Pyruvate dehydrogenase complex (PDC) deficiency

Index:

  1. What is pyruvate dehydrogenase complex deficiency?
  2. What causes pyruvate dehydrogenase complex deficiency?
  3. What are the symptoms of pyruvate dehydrogenase complex deficiency?
  4. Is pyruvate dehydrogenase complex deficiency serious?
  5. How is pyruvate dehydrogenase complex deficiency diagnosed?
  6. How is pyruvate dehydrogenase complex deficiency treated?
  7. What type of doctor treats pyruvate dehydrogenase complex deficiency?

 

 

What is pyruvate dehydrogenase complex deficiency?

 

Pyruvate dehydrogenase complex (PDC) deficiency is a genetic condition characterised by a build-up of lactic acid in the body. It is related to the metabolic system, which is carefully balanced by many types of chemical reaction that are necessary for the body to function as usual. Due to an inherited gene defect, patients with PDC are unable to effectively break down nutrients in food to produce energy. This can result in both physical effects on the body as well as neurological symptoms (related to the brain and nervous system).

 

 

 

What causes pyruvate dehydrogenase complex deficiency?

 

Pyruvate dehydrogenase complex refers to a group of three enzymes which are all necessary for some of the body’s metabolic reactions. Patients with low levels of one or more of these enzymes have a PDC deficiency and as such, the usual process of converting carbohydrates, fats and proteins from food into energy is affected. As such, the body’s energy conversion process is seriously compromised and ineffective.

 

When the body is unable to utilise the PDC enzymes as usual, a build-up develops which eventually becomes lactic acid. This leads to lactic acidosis, where the build-up reaches a rate that can be harmful to the body, particularly the liver.

 

 

What are the symptoms of pyruvate dehydrogenase deficiency?

 

Signs of PDC deficiency can develop from birth into later childhood. In babies, a lower than average birth weight and some physical characteristics, such as a narrow head or prominent forehead can be signs of a PDC deficiency. Low muscle tone (hypotonia), poor feeding and fatigue can also be typical of babies born with a PDC deficiency.

 

In serious cases, as the child develops, the PDC deficiency may go on to cause microcephaly (a smaller than average head), blindness and delays in development. In many cases, the patient’s motor skills are also affected.

 

Symptoms of PDC deficiency can differ greatly from person to person. Although insufficient in all patients affected by this genetic disorder, the exact level of PDC enzymes varies from patient to patient meaning that some people experience more severe symptoms than others.

 

The most common symptoms that result from a build-up of lactic acid include:

 

In some patients with a minor deficiency, these symptoms may only be experienced when they are otherwise unwell, under stress or when they consume large amounts of carbohydrates. They may also experience ataxia, where muscles move abnormally.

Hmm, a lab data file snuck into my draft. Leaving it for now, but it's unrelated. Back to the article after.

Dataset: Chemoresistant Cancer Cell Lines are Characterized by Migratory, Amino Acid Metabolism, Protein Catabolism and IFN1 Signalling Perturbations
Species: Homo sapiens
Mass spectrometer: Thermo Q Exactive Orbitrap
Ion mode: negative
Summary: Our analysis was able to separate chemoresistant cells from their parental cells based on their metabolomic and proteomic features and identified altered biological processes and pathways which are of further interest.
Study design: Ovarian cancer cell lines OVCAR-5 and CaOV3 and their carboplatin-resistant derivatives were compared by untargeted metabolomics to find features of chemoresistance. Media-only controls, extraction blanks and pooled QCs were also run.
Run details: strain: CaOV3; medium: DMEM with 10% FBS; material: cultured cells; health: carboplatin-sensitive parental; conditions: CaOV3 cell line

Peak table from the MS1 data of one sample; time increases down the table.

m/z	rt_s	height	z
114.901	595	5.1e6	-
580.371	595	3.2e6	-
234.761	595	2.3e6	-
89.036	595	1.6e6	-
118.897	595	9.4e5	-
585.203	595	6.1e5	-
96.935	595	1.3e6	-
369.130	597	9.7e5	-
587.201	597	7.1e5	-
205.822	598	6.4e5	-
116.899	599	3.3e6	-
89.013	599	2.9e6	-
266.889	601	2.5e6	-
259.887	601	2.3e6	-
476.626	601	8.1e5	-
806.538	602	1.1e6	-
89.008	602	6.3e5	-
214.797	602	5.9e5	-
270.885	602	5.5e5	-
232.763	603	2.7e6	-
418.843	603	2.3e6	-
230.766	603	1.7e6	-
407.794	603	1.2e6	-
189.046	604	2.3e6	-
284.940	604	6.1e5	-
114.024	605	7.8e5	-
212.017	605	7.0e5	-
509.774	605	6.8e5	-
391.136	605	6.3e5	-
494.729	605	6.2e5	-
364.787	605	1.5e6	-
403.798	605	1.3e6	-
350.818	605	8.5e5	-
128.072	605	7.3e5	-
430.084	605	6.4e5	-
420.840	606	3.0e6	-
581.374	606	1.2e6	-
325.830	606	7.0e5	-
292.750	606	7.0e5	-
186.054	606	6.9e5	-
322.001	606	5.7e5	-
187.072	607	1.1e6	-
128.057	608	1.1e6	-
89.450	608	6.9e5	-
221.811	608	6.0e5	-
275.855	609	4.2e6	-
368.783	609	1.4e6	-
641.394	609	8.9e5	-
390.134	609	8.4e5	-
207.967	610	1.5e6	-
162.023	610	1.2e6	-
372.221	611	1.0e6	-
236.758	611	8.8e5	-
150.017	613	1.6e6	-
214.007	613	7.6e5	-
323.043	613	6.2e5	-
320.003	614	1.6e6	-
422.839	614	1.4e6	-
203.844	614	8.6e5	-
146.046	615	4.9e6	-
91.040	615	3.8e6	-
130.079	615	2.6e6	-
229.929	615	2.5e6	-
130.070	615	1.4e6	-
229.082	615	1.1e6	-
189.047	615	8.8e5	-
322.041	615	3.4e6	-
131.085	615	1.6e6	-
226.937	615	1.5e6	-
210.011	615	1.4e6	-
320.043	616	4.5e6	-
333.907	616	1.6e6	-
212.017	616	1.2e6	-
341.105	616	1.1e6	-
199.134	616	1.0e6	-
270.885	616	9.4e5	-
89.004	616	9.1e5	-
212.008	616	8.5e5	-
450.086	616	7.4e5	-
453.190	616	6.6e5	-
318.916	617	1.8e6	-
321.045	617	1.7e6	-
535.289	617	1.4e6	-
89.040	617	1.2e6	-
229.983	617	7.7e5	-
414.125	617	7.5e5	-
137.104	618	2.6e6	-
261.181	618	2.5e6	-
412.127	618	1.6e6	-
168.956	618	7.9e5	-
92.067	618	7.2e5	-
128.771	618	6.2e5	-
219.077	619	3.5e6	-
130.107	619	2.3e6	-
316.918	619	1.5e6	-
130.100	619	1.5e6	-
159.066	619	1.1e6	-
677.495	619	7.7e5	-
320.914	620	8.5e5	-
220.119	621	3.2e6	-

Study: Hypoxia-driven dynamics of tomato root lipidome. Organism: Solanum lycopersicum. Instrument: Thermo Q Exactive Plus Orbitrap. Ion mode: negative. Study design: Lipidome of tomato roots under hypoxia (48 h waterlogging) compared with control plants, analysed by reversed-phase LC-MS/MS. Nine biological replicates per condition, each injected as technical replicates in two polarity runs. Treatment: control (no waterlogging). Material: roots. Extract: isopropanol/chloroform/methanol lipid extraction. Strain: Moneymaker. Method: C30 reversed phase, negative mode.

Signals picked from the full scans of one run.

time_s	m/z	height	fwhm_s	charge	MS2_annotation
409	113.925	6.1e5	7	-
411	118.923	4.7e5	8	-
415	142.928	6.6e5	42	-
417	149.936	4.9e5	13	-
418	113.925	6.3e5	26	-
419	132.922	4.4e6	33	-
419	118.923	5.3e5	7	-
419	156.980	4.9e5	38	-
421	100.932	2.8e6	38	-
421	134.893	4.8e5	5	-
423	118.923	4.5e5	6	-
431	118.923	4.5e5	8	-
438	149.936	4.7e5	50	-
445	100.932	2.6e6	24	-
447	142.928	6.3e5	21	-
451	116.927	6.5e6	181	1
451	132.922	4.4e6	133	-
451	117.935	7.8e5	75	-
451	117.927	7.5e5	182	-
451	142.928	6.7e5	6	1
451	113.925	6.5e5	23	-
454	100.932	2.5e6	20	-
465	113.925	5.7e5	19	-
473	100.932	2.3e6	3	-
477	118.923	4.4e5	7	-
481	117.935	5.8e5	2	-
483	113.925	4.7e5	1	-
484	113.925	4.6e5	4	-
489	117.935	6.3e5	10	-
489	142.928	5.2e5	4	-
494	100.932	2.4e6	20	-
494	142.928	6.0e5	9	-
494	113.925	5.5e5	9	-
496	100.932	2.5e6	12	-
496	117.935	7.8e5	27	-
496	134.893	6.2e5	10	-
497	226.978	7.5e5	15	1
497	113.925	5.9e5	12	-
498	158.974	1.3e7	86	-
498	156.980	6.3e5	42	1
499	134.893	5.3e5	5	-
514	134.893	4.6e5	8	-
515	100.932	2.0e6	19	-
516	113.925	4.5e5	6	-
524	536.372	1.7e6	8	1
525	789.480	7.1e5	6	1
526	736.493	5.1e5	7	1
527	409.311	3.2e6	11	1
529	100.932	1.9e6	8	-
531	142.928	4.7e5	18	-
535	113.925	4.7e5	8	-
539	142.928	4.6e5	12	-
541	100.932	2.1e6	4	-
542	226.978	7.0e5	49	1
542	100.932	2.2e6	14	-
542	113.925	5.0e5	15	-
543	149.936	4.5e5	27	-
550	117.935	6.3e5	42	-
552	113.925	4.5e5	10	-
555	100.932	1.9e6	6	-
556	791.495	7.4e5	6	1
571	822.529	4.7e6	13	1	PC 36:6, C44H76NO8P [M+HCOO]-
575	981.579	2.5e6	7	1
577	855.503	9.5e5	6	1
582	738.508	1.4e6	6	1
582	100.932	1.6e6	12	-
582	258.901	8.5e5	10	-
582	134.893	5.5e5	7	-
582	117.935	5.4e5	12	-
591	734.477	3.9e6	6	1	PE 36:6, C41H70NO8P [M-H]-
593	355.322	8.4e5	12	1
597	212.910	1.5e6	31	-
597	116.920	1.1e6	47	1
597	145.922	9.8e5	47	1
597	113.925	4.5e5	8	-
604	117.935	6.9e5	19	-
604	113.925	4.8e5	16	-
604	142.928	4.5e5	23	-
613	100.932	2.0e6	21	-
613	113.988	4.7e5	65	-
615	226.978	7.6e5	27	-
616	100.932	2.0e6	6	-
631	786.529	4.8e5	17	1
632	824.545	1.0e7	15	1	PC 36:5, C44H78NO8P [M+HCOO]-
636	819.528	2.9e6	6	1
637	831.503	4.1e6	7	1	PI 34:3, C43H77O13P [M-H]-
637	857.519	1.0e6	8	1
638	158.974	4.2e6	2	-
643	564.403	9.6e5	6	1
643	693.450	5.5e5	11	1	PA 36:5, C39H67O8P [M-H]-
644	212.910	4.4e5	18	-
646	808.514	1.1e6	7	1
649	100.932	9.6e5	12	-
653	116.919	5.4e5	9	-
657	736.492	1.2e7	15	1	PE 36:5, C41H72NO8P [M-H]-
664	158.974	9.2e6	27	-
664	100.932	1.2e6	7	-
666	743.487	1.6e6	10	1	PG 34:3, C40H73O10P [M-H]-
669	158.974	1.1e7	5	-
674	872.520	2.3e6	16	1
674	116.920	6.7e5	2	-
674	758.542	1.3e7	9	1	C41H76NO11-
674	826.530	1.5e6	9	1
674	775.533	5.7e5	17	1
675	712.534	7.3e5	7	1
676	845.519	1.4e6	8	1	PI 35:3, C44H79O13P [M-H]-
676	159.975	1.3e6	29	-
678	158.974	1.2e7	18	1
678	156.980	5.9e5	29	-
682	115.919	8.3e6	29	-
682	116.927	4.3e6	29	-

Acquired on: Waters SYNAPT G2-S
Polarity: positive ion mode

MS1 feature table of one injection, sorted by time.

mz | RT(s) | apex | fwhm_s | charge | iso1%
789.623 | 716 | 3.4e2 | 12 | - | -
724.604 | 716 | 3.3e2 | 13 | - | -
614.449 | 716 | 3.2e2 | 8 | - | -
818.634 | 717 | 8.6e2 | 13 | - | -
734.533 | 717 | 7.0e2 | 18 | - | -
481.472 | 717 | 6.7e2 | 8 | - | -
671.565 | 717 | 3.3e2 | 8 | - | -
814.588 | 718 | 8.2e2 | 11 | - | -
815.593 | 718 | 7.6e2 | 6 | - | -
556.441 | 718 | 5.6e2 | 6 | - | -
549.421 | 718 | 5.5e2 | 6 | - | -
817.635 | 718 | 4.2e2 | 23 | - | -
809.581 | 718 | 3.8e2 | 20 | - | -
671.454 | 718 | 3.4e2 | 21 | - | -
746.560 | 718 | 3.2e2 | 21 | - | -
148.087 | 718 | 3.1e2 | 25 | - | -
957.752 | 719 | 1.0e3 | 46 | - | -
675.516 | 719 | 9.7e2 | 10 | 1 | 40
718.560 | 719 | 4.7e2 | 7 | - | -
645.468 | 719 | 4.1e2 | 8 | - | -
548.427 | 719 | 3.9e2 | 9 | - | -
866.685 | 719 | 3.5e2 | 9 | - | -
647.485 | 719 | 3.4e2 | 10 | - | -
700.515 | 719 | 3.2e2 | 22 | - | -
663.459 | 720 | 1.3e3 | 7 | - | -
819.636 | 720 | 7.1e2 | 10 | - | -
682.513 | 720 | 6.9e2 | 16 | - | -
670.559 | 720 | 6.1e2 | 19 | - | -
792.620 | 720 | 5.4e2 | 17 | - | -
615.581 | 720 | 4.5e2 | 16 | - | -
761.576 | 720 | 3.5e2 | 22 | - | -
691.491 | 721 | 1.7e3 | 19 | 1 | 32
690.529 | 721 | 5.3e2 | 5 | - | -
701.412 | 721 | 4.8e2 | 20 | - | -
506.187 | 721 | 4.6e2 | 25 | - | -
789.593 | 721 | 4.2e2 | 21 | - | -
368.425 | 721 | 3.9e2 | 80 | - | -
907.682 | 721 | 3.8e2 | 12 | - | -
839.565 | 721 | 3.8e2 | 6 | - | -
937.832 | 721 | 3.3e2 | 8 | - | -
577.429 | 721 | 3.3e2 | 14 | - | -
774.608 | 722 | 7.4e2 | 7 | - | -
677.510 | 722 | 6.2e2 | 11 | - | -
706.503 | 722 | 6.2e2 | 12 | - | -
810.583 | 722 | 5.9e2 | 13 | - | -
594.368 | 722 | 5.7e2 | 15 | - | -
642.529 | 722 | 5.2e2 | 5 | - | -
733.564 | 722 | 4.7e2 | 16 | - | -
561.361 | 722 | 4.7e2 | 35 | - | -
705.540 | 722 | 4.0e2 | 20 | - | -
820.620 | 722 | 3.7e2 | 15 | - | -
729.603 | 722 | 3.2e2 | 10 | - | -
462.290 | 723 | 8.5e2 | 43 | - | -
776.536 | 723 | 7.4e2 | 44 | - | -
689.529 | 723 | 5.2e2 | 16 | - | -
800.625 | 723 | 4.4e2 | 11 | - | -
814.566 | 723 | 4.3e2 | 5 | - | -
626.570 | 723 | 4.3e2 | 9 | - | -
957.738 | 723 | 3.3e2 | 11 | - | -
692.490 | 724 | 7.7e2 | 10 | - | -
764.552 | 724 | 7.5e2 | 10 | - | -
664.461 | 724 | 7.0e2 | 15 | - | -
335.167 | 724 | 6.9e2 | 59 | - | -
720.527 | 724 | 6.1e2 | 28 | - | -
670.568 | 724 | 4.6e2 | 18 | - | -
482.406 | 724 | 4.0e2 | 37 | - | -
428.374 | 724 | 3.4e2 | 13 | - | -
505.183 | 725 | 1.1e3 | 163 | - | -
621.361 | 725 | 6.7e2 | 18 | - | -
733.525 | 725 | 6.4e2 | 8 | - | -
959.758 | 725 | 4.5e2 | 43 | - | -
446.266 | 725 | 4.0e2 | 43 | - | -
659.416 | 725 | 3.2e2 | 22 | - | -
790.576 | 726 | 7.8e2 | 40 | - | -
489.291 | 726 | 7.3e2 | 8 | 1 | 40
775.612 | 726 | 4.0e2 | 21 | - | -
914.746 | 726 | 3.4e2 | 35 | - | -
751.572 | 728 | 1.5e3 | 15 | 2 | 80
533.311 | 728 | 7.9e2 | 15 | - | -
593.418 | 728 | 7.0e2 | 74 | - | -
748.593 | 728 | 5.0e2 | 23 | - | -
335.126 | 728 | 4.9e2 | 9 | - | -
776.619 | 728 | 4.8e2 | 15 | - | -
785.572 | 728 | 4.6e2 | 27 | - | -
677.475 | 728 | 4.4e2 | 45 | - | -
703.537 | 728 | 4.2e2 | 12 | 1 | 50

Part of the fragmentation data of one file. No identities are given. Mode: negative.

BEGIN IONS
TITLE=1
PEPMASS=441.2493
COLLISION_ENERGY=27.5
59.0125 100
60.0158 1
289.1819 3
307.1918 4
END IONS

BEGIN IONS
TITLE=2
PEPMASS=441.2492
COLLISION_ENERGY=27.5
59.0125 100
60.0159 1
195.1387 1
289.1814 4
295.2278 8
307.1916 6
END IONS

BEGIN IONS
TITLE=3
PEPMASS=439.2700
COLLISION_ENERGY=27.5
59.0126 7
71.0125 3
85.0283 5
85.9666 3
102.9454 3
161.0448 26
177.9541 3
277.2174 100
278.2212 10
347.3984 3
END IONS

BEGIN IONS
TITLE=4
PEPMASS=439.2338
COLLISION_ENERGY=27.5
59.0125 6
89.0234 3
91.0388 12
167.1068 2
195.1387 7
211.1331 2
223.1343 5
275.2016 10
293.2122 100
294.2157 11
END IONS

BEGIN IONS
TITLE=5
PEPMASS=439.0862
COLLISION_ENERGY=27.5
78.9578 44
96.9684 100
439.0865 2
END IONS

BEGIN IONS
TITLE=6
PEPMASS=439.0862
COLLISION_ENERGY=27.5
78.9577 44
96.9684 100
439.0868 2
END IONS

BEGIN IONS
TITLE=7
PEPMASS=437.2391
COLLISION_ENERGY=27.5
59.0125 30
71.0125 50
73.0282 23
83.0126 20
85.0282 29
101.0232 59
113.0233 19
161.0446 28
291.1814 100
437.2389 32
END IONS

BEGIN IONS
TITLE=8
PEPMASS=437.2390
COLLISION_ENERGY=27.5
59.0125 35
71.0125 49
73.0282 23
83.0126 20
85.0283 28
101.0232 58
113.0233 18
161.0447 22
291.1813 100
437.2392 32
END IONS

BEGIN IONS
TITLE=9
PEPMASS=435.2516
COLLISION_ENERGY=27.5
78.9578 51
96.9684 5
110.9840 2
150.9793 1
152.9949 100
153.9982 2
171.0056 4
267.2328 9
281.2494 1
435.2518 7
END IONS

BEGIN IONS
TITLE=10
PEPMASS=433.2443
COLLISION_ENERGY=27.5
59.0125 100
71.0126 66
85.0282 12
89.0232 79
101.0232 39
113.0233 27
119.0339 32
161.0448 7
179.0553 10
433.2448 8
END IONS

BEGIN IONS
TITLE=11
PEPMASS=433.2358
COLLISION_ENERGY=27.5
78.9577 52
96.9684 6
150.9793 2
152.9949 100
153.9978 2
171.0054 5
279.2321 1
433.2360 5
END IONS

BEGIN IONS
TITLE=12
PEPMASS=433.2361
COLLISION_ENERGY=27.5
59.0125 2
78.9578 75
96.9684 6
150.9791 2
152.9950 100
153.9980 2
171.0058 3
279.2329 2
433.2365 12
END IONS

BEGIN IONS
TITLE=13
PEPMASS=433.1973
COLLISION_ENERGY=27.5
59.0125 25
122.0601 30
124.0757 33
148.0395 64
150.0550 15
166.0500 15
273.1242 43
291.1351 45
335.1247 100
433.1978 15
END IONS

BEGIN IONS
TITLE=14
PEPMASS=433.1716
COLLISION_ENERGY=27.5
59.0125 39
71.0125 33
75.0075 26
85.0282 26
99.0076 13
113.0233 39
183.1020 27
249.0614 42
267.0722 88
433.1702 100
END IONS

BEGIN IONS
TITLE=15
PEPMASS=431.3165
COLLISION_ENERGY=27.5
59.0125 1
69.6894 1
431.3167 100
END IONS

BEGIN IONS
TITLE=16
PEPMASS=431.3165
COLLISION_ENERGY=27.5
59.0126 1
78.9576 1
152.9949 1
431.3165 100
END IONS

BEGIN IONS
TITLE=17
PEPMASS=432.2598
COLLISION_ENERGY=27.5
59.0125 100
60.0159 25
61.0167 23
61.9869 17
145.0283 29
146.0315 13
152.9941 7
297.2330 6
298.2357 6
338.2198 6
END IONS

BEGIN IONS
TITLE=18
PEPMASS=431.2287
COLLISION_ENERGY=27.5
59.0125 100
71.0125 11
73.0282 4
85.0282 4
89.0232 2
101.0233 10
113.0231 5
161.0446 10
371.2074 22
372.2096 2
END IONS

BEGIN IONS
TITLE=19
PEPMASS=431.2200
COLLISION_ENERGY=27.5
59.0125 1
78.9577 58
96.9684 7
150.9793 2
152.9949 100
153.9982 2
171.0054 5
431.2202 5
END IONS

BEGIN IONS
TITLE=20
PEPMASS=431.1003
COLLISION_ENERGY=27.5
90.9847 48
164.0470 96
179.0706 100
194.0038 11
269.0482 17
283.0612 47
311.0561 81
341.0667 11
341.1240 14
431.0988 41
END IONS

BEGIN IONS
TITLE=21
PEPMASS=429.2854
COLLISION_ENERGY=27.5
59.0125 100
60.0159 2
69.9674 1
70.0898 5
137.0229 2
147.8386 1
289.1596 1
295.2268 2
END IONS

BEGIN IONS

Is pyruvate dehydrogenase complex deficiency serious?

 

In the most serious cases with symptoms showing soon after birth, pyruvate dehydrogenase complex deficiency can be a life-threatening condition.

 

The outlook for children who show signs of the condition in later years of infancy is better. However, survival into adulthood is dependent on effective treatment. Neurological symptoms of the condition, such as delayed motor skills, difficulty walking and poor coordination can also worsen significantly without treatment.

How is pyruvate dehydrogenase complex deficiency diagnosed?

 

In patients with suspected pyruvate dehydrogenase complex deficiency, doctors will seek to determine the level of activity of the PDC enzymes to see if they are functioning as they should. They will also assess the patient’s levels of lactic acid, as an excess is indicative of the condition. Blood tests will provide this information but in some cases, tissue sampling or genetic testing may be required to provide a definitive diagnosis.

 

 

How is pyruvate dehydrogenase complex deficiency treated?

 

The aim of treatment for this condition is to stimulate the PDC enzymes to work as they ordinarily would, meaning the body can produce energy effectively without generating an excess of lactic acid. Regulating this process with medication will stop symptoms from worsening. For some patients, medication may also be prescribed to help prevent seizures from occurring.

 

To prevent lactic acidosis, a ketogenic diet, with high quantities of fats and low amounts of carbohydrates, may be prescribed. For patients with a PDC deficiency, this type of diet is more easily processed and is beneficial in managing some symptoms, but doesn’t affect the condition’s neurological effects on the body.

What type of doctor treats pyruvate dehydrogenase complex deficiency?

 

Specialist paediatricians, geneticists and endocrinologists treat patients with a PDC deficiency.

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